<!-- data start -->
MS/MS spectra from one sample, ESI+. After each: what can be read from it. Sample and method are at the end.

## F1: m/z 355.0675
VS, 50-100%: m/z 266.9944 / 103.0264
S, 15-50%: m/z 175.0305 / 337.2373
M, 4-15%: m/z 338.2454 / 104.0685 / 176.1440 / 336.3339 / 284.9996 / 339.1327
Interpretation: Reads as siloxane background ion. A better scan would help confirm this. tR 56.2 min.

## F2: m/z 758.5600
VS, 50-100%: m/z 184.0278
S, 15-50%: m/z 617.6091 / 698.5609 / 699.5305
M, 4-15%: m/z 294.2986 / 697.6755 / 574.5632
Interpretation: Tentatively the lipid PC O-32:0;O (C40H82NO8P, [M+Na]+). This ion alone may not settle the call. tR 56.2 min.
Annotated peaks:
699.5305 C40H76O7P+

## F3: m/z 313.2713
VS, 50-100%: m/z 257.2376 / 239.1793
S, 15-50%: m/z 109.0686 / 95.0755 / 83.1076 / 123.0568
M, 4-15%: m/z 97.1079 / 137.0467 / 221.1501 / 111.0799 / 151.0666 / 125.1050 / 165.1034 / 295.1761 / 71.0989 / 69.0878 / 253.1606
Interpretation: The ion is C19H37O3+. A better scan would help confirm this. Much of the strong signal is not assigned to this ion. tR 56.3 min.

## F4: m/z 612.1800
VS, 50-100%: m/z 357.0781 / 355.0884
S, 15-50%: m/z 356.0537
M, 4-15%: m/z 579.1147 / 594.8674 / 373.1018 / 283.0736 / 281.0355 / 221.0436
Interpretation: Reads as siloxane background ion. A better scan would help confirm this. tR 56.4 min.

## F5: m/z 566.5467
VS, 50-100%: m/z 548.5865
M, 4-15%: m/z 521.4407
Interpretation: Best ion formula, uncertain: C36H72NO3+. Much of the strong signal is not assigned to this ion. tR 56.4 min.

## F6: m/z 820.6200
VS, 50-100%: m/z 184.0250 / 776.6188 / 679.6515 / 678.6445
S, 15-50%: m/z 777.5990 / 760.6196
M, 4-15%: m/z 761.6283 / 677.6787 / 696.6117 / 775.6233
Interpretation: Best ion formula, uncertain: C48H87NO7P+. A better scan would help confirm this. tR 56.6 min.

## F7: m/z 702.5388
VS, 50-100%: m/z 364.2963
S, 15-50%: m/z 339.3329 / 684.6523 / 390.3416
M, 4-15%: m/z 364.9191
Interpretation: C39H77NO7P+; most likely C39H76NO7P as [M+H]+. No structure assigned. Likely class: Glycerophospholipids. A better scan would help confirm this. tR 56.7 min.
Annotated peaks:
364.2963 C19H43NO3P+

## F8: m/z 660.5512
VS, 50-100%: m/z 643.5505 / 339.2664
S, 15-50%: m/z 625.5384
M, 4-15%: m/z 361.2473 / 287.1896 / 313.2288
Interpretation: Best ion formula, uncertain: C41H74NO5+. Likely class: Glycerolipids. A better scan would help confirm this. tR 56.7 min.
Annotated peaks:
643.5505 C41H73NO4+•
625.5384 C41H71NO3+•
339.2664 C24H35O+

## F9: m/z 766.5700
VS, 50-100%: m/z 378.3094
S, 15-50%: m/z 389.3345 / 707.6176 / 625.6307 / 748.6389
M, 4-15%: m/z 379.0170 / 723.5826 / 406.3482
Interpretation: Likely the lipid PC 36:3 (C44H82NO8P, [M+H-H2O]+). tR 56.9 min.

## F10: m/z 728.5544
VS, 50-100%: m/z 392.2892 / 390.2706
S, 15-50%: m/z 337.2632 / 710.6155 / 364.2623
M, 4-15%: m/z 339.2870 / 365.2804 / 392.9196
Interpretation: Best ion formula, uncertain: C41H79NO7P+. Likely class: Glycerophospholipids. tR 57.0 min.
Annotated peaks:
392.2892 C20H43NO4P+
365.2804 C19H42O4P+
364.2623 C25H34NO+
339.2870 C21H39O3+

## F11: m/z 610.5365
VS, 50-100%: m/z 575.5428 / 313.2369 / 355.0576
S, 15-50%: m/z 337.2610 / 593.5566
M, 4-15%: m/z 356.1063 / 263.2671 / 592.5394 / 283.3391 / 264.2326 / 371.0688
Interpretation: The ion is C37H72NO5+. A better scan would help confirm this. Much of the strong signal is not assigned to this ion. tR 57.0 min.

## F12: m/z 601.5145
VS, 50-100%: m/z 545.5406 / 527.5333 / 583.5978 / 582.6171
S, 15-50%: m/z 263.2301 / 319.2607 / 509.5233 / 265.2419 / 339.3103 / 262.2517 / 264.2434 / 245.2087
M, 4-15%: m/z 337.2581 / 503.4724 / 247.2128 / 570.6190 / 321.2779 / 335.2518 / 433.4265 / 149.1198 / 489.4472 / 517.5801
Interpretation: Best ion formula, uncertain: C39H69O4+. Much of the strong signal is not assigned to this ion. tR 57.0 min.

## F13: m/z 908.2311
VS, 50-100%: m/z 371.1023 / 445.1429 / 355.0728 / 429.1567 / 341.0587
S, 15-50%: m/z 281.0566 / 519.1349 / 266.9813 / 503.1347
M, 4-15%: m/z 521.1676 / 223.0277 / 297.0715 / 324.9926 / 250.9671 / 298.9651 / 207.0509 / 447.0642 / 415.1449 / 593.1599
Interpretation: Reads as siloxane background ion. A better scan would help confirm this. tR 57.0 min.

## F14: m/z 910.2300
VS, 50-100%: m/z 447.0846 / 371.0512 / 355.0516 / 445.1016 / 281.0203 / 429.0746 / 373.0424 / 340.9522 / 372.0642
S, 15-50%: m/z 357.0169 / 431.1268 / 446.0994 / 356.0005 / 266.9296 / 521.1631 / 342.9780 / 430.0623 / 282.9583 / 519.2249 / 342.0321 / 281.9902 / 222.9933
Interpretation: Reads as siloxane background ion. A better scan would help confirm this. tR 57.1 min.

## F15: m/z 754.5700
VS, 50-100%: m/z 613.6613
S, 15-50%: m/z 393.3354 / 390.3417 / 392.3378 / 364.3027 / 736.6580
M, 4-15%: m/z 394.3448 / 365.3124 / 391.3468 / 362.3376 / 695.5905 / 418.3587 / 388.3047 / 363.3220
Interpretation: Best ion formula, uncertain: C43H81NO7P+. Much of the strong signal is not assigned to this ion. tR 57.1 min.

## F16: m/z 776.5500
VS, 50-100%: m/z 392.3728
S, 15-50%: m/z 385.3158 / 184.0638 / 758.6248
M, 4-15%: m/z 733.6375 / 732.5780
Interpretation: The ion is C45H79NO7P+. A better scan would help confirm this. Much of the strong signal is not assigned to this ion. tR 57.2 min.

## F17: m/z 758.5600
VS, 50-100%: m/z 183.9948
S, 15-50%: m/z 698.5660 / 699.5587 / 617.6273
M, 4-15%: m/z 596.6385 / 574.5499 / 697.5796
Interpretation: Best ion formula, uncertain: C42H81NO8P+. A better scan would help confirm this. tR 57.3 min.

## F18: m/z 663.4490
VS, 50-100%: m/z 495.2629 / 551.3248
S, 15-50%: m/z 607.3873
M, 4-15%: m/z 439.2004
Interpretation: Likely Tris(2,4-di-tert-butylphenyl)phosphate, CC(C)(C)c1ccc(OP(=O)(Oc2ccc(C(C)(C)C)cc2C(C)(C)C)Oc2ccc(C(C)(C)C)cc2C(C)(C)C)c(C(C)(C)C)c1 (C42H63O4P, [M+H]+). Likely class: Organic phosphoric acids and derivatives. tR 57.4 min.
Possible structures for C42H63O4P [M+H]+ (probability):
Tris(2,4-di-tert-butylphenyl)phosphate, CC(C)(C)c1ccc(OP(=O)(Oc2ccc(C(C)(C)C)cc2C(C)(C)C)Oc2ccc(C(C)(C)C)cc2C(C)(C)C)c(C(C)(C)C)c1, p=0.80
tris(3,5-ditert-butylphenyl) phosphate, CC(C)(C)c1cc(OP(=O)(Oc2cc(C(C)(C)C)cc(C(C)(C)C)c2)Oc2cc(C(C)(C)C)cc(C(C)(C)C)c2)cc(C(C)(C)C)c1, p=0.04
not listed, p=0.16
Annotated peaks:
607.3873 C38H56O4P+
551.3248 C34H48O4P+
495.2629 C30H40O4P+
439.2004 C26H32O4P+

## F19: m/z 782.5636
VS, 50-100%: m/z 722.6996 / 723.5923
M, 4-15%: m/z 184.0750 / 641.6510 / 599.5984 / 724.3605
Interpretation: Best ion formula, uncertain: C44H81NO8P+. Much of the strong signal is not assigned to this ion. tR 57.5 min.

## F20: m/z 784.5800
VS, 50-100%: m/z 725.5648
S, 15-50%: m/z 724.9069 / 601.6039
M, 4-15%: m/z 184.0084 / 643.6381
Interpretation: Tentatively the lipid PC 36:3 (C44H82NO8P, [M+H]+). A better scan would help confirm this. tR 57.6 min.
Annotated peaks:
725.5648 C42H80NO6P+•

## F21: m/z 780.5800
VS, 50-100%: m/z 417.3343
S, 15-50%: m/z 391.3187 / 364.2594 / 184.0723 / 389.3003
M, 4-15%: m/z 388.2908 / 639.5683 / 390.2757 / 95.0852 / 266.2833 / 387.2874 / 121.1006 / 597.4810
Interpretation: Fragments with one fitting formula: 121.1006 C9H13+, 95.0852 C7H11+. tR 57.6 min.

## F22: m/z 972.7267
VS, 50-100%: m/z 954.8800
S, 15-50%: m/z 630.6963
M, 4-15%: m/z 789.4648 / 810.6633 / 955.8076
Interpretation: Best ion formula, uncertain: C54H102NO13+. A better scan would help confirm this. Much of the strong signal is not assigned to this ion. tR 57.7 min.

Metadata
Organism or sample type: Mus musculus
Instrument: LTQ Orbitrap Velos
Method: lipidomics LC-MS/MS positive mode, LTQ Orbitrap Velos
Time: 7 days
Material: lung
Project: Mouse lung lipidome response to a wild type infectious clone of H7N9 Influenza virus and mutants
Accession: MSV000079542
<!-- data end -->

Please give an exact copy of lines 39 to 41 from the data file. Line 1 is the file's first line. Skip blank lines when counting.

364.2963 C19H43NO3P+

## F8: m/z 660.5512
VS, 50-100%: m/z 643.5505 / 339.2664